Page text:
Jekyll & Hyde
25th April 2012
The Met, Bury, Manchester
Type of Production
Author: Kevin Proctor
Choreographer: Helen Wilkinson
Jekyll and Hyde, Frank Wildhorn and Steve Cuden’s musical adaptation of Robert Louis Stevenson’s classic novella has never really found its way on the stage. On Broadway, the production ran for four years, received lukewarm reviews and managed to close on a sizeable loss. Despite this, both amateur groups and professional producers continue to have faith in this piece.
In the Prologue we see Dr Jekyll with his dying father which instantly gets the audience on Jekyll’s side.
The mammoth challenges of the complex title roles were passionately portrayed by Jeff Harpin. I wanted nothing more than to feel for Jekyll and support him on his mission but I soon found it a struggle to be engrossed with his journey which is by no means a criticism on Jeff’s performance. Vocally, without question Jeff was suited to the role and competently held his own oozing with confidence and experience as the leading man / men!
The interpretation of Mr Hyde with his swooping cloak, glaring stares to the audience and gruff voice was a little too close to a pantomime villain for me, a couple of one-to-one sessions with the director to develop a physicality of Mr Hyde as a more sinister and chilling character and less caricature would have worked in both their favours.
Direction by Nick Angus was good, he used the snug space well and visually created some nice moments. I would have liked the deaths to have been a little more inventive and gruesome, it was a shame the action didn’t always match to what was going on musically, for example, the stabs during the Bishops death failed to sync with the orchestral stabs which turned what should be a hard hitting moment into something which looked quite comical. However, on the whole and from a Directors point of view, this was still a production to be pleased with.
Kirsty Hatton brought elegance to the role of Emma, her voice was graceful and she acted with sincerity and wit contrasting beautifully with Shelly Byrne as the feisty, but lovable Lucy. Shelly literally threw everything into the pot resulting in a well delivered performance, although some of the songs were a tad big for her, it really didn’t hinder her performance.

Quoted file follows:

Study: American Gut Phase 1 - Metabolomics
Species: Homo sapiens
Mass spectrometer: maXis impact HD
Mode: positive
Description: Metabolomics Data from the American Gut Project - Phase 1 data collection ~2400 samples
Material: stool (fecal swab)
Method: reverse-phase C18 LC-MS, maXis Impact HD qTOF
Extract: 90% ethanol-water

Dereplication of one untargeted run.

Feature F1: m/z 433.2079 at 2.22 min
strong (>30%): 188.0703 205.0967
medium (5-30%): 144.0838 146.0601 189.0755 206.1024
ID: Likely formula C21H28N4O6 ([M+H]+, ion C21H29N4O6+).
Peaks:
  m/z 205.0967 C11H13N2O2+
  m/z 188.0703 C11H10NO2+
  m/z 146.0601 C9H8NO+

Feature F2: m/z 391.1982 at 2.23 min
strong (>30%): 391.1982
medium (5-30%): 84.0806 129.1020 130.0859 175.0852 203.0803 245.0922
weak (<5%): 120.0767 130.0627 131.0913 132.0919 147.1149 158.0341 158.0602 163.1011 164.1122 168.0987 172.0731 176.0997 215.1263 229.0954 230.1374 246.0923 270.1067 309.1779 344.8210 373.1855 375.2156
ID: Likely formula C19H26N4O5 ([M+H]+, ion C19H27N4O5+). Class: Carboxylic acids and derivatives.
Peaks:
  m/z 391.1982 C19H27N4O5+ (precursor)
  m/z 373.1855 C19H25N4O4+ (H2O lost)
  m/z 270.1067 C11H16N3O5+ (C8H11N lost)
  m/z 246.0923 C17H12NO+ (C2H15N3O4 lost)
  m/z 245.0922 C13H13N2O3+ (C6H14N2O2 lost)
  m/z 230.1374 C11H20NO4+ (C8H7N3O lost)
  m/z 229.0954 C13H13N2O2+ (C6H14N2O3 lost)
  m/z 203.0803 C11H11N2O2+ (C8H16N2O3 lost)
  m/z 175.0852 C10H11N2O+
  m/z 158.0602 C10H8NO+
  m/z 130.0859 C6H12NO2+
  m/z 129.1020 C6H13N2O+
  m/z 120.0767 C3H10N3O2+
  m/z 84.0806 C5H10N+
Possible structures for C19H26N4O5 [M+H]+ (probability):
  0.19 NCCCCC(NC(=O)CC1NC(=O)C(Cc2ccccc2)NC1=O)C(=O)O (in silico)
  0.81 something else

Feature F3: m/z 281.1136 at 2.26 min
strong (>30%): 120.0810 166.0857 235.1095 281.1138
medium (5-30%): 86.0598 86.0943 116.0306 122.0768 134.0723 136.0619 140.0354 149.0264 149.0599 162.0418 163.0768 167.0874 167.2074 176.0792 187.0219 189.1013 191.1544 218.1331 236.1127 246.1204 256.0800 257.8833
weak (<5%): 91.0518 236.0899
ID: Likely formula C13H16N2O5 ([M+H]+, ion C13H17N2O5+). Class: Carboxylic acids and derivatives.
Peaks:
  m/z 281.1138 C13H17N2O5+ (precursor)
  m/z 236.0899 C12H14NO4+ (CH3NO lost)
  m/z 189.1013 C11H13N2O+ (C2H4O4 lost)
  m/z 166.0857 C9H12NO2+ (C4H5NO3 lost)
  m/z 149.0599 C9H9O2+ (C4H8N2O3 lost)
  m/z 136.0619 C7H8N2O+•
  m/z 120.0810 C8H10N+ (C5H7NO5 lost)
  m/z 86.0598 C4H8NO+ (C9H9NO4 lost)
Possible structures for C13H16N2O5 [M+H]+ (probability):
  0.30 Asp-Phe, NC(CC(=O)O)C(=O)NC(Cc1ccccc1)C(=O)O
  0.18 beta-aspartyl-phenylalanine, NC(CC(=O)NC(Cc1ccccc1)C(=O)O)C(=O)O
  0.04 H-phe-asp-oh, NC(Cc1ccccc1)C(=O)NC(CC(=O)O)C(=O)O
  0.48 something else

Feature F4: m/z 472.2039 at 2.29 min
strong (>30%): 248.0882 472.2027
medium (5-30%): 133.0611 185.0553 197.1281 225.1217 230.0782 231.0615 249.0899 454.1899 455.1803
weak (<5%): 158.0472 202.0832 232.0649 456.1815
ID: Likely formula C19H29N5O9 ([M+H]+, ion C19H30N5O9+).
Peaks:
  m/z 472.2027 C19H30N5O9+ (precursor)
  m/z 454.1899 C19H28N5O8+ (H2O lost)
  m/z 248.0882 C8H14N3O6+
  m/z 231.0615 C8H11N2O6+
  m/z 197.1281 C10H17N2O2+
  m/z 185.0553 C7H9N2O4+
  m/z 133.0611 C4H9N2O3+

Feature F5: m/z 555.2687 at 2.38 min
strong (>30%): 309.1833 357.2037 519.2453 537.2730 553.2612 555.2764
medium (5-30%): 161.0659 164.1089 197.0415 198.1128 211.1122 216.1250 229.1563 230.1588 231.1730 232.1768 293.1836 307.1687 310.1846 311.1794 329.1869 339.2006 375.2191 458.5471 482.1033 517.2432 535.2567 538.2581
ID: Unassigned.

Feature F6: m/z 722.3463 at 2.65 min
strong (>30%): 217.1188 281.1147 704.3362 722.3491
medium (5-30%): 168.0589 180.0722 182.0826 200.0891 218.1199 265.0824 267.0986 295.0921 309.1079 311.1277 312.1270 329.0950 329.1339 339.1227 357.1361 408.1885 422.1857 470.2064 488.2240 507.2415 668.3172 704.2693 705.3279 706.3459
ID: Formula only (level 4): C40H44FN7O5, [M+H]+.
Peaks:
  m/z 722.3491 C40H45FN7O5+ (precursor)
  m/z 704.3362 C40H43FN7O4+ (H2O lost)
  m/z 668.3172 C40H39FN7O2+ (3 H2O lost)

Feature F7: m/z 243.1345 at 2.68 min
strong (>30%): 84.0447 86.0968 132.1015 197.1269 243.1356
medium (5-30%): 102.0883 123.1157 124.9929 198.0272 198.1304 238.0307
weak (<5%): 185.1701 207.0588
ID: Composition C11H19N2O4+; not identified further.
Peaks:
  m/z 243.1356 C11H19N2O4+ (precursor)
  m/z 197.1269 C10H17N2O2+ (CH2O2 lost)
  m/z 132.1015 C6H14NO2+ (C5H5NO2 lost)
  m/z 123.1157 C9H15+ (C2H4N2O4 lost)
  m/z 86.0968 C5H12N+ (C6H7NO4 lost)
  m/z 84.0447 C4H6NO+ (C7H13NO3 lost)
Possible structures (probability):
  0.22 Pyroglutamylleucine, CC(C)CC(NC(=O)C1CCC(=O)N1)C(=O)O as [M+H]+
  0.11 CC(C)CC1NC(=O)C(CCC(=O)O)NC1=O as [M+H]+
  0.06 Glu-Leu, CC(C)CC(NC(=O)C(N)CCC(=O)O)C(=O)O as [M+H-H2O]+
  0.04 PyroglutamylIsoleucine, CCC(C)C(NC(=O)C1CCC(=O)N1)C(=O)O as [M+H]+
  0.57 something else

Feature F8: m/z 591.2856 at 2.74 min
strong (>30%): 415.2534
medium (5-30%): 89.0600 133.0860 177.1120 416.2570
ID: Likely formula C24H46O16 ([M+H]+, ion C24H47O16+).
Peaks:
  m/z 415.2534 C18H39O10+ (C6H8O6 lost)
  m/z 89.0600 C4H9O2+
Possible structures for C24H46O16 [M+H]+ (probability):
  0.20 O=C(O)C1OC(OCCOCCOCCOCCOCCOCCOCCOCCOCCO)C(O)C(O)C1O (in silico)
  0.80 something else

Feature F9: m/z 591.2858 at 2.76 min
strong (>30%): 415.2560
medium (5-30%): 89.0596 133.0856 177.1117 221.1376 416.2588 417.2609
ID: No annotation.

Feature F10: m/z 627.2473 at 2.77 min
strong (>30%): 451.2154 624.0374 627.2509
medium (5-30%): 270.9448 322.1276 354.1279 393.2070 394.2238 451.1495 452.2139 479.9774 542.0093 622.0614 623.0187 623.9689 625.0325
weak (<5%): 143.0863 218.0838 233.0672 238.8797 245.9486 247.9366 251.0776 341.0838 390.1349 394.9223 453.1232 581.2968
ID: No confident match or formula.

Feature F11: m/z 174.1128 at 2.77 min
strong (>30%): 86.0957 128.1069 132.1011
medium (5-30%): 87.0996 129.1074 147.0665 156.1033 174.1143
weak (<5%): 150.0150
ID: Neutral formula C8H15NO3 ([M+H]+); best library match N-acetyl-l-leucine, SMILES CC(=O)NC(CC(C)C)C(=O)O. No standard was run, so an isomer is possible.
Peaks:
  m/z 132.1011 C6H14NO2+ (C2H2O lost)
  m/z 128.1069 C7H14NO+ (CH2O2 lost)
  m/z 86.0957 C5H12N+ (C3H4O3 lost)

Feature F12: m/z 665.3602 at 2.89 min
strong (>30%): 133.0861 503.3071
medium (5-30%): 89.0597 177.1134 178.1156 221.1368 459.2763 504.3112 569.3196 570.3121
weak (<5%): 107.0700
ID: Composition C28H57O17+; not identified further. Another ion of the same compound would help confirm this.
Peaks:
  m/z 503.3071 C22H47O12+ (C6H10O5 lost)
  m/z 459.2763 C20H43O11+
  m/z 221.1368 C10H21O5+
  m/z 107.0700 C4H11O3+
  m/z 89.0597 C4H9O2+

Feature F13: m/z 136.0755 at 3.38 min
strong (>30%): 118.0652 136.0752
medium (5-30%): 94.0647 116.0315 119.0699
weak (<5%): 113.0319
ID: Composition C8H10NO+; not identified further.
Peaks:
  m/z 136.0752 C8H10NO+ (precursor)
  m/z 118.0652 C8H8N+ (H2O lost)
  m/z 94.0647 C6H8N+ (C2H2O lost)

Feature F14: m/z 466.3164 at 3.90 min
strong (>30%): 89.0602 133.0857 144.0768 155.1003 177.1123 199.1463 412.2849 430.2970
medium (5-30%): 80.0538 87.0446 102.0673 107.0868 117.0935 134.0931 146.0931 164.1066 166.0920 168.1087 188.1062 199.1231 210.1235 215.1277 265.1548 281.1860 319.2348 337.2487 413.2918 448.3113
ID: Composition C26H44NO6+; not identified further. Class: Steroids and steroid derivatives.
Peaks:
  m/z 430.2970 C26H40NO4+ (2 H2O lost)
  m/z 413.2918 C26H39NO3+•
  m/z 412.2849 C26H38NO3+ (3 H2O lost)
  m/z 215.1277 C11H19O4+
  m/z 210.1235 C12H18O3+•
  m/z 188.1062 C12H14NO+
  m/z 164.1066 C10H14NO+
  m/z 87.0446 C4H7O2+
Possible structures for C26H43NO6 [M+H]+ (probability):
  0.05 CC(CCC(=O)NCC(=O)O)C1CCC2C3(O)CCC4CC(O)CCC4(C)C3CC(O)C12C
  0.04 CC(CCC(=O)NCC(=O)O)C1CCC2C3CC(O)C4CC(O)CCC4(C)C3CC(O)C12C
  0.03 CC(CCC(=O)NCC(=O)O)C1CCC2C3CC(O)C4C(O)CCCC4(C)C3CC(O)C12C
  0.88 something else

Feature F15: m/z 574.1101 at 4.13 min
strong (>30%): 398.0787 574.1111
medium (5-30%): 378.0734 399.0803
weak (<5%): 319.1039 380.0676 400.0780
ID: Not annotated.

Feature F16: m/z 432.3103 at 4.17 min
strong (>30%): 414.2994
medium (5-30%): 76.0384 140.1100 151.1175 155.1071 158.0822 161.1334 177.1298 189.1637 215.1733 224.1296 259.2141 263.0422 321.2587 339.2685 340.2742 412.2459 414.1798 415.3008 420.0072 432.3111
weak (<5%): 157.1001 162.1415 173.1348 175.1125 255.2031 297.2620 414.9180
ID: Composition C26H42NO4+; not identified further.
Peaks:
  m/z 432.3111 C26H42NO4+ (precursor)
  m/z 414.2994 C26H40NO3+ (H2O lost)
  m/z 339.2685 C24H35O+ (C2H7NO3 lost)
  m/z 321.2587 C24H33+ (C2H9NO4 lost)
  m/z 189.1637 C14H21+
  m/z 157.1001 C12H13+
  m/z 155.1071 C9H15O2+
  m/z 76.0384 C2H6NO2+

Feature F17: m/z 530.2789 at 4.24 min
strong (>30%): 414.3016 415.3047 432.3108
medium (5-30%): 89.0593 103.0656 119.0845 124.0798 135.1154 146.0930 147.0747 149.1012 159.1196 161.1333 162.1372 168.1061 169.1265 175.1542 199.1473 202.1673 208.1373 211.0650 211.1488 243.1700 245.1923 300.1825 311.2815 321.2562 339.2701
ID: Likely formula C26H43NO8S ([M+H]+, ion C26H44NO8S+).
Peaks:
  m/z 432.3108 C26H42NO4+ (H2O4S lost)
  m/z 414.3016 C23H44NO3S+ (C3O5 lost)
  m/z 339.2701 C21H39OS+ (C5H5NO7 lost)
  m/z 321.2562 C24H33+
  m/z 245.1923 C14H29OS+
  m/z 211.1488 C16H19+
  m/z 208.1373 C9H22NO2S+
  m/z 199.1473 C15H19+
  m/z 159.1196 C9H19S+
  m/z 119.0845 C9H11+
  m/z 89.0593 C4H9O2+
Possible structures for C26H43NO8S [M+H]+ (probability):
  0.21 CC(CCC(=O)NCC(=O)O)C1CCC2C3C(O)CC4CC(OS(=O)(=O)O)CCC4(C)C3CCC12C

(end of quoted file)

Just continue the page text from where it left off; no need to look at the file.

The ensemble of aristocrats and urchins sung well, it was a little disappointing that the sound balance wasn’t better as it was often hard to hear them over the Orchestra.
Ensemble movement was a bit hesitant at times giving the impression of being shaky on their feet but the level of energy and use of facial expressions during ensemble numbers must not go unmentioned.
The set did the job and the costumes looked great adding to the productions gothic ambiance.
The Orchestra sounded great, it was just a shame that the sound levels were unbalanced giving the impression that they were too loud much to the frustration of the MD and her players, the Director, Cast and Audience.
This is the first time I’ve seen this musical in its entirety, it feels like it is trying to be a show it isn’t, Oliver? Les Mis, Sweeney, Threepenny or Phantom? At one point I saw a glimpse of Beauty and the Beast coming through!!
Although this show is not my ideal cup-of-tea, I still enjoyed some very skilled and polished performances which injected the kick I think this show needs.
Particular highlights were ‘Once Upon A Dream’ though ‘In His Eyes’ was undoubtedly the productions strongest moment.
Congratulations to PADOS and all involved.